is not even a Clark press bureau, but
the Clark sentiment grows dally, based
on these facts.
Clark comes from the closest state
in the union, a state carried by Roose
velt and again in 1908 carried by Taft
by 635 votes out of 750,000 cast. Mis
souri is probably lost to the democrats
unless Clark is the nominee.
Ha Is acceptable to both the Bryan
and Hearst wings, because of the pur
ity of his record covering 17 years in
DU) WOT BOLT,
He is the only candidate prominently
mentioned who did not bolt the ticket
While acceptable to Bryan and
Hearst, his-clear-headed, conservative
record as speaker of the "best acting"
congress in recent years has gained
him the complete confidence of the
solid, honest, business men of the
Cleveland did not know how to work
in harmony with congress. Clark's sup
porters call attention to the fact that
he has demonstrated that he can work
In perfect accord with bis party in
congress, while to elect a president
without experience of this kind would
be trying again the same experiment.
An order has been issued by the
management of the Burlington railroad
system abolishing the common or pub
lic drinking cup from all trains July L
With jhe order is the announcement
Memorial to Louisa M. Alcott Planned
j vrina t? juu nave ivcau auu auycu nci omi acton
c Vi r4Civ-- : - J&J&jij &
St , v - . j. -wc - f ? ' -1
f " - .v x 'vt-4 '( , i v
I JjlL M.Tf gjrJJi zS?
Orchard House, formerly the home
to her memory. The Concord Women's club has the movement lu charge, and thousands of girls all over the coun
try who have loved Miss Alcott's stories and the characters she created are expected to contribute the sum of $8,0o0
needed to consummate the plan. In this house "Little Women" was written, and little paintings and sketches by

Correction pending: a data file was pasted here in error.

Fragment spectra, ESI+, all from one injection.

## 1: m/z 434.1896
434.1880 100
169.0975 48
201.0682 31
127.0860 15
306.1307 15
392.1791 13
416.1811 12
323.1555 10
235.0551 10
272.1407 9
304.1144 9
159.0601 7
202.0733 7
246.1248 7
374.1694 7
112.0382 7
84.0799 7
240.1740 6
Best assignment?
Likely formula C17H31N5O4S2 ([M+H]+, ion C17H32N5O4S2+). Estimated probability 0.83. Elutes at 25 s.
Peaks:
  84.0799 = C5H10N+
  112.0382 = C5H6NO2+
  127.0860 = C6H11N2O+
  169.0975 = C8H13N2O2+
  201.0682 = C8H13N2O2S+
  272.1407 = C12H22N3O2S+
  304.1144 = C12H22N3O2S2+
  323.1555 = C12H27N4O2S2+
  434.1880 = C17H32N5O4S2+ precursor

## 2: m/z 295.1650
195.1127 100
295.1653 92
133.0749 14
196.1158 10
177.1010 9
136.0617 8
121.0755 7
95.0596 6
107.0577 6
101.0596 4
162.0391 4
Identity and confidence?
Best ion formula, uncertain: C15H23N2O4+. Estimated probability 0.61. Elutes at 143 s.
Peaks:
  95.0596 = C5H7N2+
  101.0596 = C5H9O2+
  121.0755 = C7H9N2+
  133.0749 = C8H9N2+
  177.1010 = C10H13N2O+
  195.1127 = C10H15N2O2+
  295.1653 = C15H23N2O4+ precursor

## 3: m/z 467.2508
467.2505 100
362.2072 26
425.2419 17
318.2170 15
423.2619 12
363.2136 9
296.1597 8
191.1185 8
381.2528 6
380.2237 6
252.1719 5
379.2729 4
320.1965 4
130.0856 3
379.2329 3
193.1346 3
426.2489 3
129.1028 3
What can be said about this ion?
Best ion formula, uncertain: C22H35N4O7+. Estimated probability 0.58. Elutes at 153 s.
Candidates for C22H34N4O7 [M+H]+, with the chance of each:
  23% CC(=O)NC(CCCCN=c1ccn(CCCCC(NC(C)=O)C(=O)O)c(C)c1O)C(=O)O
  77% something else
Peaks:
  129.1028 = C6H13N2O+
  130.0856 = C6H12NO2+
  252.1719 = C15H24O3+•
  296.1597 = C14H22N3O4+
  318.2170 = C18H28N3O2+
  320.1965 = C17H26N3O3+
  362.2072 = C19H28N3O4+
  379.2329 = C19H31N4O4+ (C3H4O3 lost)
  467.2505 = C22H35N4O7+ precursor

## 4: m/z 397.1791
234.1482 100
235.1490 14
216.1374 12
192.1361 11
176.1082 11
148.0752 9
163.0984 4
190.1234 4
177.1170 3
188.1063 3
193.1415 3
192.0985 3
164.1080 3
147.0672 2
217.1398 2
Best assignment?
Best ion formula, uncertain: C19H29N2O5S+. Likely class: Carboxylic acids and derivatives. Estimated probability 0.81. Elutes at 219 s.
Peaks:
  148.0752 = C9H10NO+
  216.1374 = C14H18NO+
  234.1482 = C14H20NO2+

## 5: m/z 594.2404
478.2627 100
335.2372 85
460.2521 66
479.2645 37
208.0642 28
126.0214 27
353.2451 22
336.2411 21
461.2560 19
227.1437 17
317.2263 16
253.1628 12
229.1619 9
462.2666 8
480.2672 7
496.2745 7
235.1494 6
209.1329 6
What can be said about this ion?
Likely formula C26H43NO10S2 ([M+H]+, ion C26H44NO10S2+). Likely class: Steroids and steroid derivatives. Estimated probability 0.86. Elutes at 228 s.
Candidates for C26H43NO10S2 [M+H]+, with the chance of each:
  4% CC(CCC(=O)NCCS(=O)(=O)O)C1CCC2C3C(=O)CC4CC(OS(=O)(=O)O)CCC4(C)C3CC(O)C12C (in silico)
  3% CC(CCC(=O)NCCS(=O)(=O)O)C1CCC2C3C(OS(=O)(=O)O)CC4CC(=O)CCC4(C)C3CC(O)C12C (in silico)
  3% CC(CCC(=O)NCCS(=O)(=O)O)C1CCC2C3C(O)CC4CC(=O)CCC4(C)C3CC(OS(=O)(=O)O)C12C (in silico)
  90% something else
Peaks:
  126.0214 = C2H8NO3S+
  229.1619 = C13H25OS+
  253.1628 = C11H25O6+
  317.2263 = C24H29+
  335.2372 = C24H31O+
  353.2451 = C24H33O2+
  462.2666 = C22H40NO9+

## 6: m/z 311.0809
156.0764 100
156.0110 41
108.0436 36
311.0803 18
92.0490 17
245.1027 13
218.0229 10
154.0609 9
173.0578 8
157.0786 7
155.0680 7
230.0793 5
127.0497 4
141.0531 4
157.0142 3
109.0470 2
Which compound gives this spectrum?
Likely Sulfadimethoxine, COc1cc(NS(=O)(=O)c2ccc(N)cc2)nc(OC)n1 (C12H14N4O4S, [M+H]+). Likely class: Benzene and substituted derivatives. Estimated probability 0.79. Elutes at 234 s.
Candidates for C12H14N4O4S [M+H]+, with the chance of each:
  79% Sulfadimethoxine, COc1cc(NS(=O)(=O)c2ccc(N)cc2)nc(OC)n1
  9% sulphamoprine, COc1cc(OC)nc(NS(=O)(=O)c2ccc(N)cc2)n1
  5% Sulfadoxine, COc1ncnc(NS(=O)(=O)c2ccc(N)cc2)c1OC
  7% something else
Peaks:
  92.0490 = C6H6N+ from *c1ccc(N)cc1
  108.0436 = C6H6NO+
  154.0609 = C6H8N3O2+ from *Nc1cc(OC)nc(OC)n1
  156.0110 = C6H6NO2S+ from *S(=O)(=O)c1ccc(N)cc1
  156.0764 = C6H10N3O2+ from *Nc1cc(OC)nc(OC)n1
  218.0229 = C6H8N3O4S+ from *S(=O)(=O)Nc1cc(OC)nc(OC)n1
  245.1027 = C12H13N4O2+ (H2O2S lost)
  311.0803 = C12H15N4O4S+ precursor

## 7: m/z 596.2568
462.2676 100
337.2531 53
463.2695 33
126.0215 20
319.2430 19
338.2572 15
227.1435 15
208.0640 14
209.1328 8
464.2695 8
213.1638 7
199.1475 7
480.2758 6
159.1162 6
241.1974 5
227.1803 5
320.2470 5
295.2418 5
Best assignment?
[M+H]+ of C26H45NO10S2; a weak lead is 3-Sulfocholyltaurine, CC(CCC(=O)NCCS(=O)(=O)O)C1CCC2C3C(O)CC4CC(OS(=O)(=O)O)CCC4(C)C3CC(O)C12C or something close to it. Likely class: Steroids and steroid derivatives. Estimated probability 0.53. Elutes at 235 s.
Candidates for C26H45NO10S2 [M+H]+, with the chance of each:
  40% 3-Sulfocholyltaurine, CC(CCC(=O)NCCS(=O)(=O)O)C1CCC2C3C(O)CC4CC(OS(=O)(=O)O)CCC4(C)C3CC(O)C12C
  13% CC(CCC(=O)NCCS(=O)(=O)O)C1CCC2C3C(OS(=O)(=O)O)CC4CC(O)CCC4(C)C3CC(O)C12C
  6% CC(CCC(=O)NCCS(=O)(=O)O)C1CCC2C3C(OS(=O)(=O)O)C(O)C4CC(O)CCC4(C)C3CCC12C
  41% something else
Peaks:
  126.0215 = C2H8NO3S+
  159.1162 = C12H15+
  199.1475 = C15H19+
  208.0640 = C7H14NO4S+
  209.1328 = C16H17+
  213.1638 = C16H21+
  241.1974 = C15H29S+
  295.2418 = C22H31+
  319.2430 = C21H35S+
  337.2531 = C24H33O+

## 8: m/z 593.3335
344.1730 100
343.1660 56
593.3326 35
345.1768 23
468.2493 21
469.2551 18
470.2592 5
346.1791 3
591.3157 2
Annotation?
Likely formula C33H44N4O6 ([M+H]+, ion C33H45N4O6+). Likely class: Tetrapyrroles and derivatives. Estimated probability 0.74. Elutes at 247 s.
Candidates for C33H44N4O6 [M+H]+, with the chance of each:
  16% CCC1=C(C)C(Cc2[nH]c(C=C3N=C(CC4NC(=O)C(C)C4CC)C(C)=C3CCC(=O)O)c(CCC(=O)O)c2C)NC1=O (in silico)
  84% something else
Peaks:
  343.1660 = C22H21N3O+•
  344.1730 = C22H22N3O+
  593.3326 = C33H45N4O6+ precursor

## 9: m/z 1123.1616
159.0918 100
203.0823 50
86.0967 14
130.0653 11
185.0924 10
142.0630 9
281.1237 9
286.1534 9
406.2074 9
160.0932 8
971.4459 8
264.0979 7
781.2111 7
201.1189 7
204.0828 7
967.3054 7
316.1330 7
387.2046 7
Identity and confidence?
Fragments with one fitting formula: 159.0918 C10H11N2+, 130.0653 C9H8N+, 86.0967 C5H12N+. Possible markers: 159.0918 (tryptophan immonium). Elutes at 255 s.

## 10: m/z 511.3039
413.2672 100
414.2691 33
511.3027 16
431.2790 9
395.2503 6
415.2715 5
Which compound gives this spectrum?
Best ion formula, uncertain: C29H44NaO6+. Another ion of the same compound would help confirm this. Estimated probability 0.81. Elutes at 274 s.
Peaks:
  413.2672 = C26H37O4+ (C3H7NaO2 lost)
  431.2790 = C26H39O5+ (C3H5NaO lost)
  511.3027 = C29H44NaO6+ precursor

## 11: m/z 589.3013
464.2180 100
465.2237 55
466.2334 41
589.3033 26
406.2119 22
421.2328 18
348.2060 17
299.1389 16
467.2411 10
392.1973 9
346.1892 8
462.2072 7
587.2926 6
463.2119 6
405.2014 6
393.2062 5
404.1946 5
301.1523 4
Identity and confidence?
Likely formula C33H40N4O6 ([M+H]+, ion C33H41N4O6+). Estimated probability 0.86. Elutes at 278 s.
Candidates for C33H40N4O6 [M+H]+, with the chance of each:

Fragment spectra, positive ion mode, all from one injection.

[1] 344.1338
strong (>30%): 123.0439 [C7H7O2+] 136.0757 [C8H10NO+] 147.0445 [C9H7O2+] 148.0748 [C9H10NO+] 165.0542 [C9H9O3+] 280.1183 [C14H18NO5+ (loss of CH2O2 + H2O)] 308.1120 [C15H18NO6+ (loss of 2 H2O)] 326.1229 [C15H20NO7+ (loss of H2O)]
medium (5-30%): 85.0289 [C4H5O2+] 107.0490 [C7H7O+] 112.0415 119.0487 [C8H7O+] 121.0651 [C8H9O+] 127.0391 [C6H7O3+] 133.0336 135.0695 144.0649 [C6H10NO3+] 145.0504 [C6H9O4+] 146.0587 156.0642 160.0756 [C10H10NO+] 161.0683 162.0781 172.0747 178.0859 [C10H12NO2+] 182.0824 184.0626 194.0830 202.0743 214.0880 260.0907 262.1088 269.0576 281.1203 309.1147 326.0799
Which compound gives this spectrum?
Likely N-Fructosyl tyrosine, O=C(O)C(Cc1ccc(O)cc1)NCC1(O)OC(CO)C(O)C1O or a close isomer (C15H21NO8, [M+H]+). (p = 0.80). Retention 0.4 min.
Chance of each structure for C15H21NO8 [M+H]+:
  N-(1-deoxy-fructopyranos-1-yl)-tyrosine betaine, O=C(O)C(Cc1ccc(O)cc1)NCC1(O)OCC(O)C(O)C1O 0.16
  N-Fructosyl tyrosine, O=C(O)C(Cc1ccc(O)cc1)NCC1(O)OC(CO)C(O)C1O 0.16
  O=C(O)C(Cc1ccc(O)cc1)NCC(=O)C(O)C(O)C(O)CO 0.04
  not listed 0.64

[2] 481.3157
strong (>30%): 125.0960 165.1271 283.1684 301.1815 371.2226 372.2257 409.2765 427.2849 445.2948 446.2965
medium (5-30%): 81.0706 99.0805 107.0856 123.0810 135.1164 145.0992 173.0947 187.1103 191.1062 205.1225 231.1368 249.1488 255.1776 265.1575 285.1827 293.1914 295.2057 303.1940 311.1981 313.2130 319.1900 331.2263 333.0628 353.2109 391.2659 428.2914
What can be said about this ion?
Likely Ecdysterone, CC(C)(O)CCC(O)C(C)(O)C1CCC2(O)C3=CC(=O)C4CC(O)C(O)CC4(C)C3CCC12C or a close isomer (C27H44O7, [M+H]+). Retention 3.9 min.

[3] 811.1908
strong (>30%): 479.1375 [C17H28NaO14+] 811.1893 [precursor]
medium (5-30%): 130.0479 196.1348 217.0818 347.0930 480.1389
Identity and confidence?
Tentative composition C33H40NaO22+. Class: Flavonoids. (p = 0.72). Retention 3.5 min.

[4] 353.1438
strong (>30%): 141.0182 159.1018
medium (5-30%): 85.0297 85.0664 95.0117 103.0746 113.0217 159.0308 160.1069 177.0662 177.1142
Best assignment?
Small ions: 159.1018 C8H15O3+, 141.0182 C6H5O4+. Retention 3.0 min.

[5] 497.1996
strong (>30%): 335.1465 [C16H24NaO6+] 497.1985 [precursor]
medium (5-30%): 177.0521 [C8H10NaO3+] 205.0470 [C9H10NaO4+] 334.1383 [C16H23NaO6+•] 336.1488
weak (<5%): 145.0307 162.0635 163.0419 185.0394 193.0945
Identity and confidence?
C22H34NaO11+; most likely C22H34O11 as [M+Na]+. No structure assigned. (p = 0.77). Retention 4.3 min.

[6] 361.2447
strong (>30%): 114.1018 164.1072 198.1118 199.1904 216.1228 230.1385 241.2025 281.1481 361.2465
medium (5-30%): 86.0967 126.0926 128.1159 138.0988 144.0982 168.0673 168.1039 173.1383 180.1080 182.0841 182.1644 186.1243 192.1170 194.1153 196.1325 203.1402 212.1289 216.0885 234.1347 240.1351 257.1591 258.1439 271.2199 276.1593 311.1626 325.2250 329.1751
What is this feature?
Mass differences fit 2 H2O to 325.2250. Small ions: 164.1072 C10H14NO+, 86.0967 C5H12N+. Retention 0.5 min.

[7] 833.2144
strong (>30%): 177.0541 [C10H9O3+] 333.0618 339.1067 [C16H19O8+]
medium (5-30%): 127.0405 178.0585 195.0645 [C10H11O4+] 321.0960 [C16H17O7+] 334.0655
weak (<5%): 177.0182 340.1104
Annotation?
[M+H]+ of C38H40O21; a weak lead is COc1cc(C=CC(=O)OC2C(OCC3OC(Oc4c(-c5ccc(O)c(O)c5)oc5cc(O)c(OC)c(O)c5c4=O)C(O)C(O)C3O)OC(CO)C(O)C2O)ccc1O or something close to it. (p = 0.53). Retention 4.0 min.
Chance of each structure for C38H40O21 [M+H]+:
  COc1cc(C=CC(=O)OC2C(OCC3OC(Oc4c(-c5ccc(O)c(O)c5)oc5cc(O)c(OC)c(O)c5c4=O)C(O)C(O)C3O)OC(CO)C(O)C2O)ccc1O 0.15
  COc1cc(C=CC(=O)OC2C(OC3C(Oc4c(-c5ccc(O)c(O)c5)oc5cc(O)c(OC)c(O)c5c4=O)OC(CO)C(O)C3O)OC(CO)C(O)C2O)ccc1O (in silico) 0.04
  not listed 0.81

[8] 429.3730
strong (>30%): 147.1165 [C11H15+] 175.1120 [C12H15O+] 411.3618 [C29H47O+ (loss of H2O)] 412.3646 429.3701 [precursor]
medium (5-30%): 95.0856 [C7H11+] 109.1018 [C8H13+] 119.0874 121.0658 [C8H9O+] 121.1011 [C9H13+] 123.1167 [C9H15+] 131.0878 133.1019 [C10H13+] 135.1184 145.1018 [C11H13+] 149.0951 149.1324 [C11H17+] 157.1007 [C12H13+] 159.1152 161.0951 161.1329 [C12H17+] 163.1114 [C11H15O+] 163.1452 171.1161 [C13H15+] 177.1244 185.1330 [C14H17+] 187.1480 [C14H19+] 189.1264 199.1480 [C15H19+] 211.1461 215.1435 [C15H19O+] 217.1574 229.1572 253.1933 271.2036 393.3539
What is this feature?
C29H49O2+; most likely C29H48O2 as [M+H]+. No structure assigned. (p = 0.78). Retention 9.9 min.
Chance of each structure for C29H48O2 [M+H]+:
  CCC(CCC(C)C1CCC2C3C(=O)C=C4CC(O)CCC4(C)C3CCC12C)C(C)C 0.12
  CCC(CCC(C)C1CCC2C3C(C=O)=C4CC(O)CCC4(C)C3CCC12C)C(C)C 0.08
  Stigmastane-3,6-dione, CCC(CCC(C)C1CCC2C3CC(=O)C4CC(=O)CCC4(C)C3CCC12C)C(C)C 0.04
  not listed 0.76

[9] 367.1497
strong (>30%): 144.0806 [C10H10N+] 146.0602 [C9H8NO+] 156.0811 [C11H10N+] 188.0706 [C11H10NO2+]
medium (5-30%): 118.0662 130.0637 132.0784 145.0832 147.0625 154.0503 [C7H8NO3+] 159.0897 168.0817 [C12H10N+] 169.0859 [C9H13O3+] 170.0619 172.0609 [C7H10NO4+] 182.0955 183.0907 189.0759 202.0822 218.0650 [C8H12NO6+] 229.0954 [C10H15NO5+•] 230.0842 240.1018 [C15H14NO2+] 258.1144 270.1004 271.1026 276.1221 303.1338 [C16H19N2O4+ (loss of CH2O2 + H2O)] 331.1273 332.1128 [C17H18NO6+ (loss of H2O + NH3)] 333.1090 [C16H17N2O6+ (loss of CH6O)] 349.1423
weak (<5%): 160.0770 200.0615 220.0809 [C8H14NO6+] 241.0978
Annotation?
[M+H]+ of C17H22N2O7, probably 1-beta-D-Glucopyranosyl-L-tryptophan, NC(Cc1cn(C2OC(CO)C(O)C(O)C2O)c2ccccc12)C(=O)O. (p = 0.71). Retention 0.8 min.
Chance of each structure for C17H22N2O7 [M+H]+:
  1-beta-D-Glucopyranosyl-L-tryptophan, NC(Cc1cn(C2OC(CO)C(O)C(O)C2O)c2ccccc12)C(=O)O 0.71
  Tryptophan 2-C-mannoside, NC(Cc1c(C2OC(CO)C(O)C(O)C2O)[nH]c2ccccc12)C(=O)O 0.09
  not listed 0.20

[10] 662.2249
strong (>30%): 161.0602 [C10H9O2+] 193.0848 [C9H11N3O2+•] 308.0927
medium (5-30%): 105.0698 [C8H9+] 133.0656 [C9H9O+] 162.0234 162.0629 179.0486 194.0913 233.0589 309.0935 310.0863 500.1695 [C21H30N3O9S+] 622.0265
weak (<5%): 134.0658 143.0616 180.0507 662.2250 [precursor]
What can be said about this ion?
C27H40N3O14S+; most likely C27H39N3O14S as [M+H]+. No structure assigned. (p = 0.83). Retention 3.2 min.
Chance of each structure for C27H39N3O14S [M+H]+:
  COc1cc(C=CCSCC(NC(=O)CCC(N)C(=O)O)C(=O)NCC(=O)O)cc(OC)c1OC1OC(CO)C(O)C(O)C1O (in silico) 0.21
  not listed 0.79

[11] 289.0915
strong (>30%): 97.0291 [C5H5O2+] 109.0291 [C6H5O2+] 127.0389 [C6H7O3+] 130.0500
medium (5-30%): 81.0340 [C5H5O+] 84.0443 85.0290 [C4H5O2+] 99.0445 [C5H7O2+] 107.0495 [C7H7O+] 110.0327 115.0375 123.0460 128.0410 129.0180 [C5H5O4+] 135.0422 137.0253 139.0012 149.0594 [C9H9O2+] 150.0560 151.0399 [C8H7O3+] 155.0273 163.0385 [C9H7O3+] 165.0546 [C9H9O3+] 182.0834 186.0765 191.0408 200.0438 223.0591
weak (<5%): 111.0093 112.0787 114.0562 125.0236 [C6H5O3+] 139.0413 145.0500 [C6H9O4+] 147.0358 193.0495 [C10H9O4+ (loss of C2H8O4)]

Amy may still he seen upon the woodwork in some of the rooms.
that the company will place in every
train an apparatus that will automat
ically supply travelers with individual
This order will apply over all lines
of the road, north, west and south. In
addition to eliminating jthe cups on
trains, they will be taken out of sta
tions. Speaking of the action Passen
ger Traffic Manager Eustis said:
"For some time Wiseonsni has had
the ban on the so-called public drink
ing cup, it being customary on trains
running through the state of Wiscon
sin to have porters to remove the cups
at the northern and southern boundary
of the state and replace them after the
traia had traversed the other bound
ary line. The new law will go into ef
fect in Illinois on July 1. Kansas has
adopted a similar statute. The Bur
lington system, seeing the wisdom of
such a measure, has determined not
only to comply with the law with refer
ence to these states, but to extend the
rule everywhere on the system. The
Individual drinking cup with the proper
safeguards will be installed in all Bur
lington stations as well."
ILVER WEDDING ANNIVER
SARY GIFTS TO MR. AND
United States Senate Silver
serv ice costing $1,000.
House of Representatives
Thirty-six silver plates.
Philippine Tarry Two Gre
cian ewers and tray.
Yale Class of 1STS Silver fern
Officers of the United States 33
Ship Mayflower Silver platter. Jh.
Friends In Aujrusta, Ga. T.
Punch bowl and cups.
Commercial Club, Cincinnati T
Silver rose howl.
Vice President and Mrs. Slier- T
man Silver vase.
State of Maryland Punch "
bowl and lad'.e. T
Governor Mann of Virginia X
Set of vases. j.
Gridiron Club Silver pitcher
and tray. X
The Speaker and Mrs. Clark
American Beauty roses.
Mr. and Mrs. Theodore Roose- T
velt Antique silver bowL .
Senator Works of California
Ten boxes of ranees.
' City of Charleston, S.-C SI1
Hew a Hindu Uses Clocks.
The Hindu places a clock in bis
showrooms not because he ever desires
to know what the hour Is. but because
a clock is a foreign curiosity. Instead,
therefore, of contenting himself with
one good clock be will perhaps have a
dozen in one room. They are signs of
Lis wealth, but they do not, add to bis
comfort, for he is so indifferent to time
that he measures it by the number of
bamboo lengths the sun has traveled
abovs the horizon.
rsl w aad bafbat
Golf UnJta on hotel
In charge. Original
M. C Spring oa ho
tel s-rouaia. team,
electric ad ptzte nee
dle bathe. Ntutarlm
trtmeTit. For lr.f or
inaUOD ask say Rock
laiaod aseat or write.
m ta u it -a r;i s